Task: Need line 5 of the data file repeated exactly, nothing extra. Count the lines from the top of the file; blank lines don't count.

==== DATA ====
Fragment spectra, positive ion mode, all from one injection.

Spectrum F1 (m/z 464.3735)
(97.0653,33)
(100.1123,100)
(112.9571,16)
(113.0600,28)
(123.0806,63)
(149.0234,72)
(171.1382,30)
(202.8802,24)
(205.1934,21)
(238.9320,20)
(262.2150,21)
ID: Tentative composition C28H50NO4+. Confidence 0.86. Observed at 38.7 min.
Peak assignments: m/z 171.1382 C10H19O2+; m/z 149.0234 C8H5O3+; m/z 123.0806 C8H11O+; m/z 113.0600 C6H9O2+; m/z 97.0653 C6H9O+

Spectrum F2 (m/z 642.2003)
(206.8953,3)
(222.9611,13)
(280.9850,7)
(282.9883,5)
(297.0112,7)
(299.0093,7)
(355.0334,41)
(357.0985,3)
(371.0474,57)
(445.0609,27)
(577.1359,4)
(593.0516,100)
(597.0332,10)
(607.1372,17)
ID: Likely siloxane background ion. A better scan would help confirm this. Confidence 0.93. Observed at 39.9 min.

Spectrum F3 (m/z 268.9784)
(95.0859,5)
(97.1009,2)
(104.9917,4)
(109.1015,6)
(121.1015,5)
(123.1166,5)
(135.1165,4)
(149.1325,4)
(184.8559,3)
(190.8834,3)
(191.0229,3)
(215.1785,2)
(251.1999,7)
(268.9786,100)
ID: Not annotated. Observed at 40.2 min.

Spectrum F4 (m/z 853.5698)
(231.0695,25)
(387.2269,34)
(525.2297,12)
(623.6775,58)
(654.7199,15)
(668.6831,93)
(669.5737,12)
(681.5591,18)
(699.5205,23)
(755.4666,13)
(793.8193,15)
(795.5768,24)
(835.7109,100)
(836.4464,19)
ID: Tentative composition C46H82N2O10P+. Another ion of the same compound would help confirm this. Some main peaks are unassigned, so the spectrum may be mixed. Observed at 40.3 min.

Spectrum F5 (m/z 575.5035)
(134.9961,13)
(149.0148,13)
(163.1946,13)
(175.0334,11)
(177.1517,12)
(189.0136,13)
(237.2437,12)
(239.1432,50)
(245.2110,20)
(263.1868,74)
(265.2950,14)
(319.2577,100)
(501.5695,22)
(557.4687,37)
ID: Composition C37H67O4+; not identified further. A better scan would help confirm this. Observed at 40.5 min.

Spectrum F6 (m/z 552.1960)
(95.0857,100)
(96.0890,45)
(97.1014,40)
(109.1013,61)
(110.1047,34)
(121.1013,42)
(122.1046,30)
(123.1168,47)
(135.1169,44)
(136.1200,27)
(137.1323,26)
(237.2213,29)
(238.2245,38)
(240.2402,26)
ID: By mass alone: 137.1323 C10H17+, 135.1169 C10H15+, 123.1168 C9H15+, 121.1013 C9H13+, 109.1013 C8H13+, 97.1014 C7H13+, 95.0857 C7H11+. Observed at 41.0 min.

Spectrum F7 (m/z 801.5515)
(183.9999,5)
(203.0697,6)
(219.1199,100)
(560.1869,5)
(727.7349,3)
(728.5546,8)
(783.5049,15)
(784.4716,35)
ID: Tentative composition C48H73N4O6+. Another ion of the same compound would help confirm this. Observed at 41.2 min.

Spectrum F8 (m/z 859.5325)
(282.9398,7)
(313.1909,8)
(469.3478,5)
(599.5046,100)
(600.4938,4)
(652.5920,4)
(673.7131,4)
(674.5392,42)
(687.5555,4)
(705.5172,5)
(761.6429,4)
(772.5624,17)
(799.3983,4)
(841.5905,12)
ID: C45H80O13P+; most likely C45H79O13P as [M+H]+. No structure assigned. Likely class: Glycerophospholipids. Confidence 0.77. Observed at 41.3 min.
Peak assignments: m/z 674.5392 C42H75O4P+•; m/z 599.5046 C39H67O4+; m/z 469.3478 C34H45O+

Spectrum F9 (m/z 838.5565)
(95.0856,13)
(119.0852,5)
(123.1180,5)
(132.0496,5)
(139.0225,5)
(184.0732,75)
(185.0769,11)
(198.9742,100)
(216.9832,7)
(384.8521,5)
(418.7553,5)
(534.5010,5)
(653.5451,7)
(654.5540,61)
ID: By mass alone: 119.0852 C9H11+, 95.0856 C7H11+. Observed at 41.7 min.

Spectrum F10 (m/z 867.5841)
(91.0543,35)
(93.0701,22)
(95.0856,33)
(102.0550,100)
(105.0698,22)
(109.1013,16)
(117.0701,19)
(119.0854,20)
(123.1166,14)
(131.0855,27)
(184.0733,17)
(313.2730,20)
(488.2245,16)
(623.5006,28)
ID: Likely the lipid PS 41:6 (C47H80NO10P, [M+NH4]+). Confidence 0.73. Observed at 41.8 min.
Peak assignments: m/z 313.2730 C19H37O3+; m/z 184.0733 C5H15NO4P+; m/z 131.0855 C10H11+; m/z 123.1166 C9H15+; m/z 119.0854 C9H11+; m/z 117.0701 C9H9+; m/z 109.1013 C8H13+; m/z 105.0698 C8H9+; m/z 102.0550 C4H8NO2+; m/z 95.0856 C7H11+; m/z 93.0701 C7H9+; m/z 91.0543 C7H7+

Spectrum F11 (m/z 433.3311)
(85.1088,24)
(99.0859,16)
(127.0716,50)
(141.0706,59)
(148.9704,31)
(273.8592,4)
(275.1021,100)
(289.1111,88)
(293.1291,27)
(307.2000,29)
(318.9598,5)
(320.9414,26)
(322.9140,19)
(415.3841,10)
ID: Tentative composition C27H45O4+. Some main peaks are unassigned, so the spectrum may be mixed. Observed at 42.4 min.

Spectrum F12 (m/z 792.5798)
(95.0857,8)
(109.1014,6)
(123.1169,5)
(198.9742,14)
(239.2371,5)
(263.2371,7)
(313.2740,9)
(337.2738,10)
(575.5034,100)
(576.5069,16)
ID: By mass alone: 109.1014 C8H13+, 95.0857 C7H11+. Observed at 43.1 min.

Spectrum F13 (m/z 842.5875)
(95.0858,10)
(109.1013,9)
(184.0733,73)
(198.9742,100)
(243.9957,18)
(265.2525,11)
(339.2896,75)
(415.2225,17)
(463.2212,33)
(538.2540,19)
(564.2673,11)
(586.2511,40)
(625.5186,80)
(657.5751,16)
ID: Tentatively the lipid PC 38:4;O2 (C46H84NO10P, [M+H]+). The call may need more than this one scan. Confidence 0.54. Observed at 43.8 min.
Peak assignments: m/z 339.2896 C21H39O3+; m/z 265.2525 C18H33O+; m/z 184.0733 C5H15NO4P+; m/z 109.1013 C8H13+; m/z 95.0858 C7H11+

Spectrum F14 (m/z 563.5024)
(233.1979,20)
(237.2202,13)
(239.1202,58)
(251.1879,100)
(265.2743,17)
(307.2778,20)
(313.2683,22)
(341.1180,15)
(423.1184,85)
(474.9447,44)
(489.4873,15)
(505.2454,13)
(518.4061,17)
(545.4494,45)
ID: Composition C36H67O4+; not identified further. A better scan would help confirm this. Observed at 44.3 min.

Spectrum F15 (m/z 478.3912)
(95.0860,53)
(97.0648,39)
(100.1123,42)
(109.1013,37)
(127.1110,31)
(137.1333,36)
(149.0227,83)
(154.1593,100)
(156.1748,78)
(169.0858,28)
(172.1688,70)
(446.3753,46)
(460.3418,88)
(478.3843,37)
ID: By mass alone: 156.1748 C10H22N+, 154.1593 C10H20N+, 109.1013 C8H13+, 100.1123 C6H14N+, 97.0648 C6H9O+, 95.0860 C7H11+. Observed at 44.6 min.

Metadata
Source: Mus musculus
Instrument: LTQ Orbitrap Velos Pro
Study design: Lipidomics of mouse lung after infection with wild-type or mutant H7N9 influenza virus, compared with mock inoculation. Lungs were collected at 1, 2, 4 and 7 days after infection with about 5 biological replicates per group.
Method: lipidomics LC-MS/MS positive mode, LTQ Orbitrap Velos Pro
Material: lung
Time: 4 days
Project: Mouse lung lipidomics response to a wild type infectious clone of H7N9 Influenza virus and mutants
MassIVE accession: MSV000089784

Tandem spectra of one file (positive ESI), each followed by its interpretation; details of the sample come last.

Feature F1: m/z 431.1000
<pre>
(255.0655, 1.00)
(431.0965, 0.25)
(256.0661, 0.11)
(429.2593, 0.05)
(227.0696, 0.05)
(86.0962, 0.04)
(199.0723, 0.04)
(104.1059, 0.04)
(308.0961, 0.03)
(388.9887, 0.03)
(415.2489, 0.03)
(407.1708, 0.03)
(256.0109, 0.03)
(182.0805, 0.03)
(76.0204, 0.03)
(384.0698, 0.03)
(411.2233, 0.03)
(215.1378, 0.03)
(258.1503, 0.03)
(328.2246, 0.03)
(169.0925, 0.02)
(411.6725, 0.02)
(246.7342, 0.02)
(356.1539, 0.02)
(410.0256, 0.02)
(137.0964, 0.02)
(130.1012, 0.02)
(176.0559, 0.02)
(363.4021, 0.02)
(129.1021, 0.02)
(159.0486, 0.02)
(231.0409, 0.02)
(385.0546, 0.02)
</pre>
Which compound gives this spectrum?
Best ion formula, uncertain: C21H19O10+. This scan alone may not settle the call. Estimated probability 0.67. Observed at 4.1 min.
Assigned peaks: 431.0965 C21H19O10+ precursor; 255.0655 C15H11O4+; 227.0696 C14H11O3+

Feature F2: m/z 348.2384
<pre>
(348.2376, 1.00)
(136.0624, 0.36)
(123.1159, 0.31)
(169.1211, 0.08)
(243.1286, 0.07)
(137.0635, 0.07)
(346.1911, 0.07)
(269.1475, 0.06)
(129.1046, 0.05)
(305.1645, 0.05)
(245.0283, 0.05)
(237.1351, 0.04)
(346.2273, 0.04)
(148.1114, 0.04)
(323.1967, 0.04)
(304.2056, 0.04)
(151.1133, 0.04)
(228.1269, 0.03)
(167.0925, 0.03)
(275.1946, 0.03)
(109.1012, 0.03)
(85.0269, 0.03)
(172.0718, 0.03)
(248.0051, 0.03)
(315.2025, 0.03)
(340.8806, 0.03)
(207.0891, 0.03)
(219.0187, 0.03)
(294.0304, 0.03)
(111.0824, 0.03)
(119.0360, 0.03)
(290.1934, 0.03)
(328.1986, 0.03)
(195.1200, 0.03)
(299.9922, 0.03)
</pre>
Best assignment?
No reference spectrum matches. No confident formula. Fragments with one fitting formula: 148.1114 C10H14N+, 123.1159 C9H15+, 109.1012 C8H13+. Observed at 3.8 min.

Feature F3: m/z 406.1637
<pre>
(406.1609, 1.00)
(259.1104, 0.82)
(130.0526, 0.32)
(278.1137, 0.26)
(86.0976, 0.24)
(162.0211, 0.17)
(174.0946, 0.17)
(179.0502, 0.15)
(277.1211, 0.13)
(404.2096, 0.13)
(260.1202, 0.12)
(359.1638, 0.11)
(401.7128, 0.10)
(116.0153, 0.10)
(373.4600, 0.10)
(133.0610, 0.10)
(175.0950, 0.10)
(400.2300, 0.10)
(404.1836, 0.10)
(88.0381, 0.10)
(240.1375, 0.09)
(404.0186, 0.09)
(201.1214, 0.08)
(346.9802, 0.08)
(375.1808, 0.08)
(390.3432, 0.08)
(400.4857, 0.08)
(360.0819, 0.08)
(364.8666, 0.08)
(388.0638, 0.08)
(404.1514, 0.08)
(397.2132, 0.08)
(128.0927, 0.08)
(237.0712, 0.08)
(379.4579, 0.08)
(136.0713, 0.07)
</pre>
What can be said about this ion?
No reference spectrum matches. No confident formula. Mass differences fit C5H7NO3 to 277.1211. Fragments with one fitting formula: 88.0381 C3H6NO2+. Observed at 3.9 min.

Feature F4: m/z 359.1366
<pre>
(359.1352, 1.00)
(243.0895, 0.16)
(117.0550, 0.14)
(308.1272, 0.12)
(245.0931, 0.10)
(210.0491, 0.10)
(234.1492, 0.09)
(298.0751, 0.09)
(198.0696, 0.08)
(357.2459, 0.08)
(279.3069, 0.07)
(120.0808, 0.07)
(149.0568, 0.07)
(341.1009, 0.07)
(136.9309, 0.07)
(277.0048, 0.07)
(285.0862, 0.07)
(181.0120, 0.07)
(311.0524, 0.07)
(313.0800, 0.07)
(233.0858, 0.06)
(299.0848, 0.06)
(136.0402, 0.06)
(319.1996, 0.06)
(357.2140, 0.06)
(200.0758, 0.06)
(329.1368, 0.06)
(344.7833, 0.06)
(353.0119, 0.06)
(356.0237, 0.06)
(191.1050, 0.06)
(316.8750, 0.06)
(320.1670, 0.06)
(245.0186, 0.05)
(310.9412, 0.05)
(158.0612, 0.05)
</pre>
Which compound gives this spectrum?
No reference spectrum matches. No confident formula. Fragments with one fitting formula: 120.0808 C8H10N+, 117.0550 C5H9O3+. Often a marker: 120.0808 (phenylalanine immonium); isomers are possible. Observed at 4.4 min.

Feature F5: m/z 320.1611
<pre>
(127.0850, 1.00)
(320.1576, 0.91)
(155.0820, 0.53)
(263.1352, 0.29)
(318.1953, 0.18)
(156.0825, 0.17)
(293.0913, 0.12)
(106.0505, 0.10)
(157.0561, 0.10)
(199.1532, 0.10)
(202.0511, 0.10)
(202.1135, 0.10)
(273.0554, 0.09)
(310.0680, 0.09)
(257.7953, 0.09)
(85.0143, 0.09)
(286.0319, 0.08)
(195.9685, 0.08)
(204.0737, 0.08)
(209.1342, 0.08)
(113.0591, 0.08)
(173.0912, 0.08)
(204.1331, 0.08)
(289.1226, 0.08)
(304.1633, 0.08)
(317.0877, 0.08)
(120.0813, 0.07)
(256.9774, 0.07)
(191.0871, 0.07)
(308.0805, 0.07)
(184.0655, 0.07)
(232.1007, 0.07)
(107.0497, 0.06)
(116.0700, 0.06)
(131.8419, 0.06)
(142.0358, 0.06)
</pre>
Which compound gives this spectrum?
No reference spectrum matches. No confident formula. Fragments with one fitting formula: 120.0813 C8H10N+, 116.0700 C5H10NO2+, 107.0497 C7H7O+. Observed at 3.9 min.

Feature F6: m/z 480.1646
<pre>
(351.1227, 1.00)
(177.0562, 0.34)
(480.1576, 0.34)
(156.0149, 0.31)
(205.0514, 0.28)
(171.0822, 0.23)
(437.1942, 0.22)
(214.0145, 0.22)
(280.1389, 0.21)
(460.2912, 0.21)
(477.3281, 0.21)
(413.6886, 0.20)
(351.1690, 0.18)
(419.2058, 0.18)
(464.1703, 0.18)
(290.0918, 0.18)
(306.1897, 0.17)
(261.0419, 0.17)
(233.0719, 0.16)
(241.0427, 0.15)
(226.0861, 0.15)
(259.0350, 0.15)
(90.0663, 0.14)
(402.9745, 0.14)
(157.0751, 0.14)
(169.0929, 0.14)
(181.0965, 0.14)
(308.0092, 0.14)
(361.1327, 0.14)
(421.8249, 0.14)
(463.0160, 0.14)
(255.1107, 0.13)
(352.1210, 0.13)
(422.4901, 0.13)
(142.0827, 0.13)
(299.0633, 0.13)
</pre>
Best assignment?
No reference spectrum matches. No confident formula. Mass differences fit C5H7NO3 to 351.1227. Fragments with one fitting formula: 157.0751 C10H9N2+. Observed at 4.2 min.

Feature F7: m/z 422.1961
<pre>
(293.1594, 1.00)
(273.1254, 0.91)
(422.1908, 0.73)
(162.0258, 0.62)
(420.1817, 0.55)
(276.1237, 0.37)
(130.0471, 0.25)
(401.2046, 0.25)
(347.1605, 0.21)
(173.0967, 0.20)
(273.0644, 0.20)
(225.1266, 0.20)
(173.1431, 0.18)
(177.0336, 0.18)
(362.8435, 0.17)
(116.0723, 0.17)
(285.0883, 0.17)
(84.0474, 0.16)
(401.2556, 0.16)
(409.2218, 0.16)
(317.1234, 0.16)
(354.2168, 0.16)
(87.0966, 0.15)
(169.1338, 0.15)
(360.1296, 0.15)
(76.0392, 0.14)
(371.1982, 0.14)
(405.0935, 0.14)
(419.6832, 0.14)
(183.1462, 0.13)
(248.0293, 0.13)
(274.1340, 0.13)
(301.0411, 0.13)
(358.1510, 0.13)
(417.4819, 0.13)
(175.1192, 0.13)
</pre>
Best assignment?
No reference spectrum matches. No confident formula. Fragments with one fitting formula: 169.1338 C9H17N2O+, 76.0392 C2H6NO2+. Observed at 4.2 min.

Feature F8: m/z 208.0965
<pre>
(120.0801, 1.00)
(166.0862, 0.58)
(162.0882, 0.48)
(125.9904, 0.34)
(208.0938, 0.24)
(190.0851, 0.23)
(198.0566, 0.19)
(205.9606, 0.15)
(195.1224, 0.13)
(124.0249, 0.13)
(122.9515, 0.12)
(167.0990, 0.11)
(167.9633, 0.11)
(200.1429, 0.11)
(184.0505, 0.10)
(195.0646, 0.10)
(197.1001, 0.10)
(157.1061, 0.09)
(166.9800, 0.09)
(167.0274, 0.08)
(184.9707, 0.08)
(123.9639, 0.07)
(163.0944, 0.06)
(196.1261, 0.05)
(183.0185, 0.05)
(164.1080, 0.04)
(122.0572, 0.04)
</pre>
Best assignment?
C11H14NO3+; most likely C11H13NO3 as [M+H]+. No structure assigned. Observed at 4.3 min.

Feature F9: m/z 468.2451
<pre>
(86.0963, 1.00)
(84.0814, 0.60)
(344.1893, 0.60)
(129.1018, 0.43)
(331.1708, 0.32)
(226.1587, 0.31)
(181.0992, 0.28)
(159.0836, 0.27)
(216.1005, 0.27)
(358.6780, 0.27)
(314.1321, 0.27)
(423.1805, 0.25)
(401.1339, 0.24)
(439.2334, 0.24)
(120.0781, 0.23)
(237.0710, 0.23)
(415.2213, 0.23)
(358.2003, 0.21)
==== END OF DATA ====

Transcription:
(112.9571,16)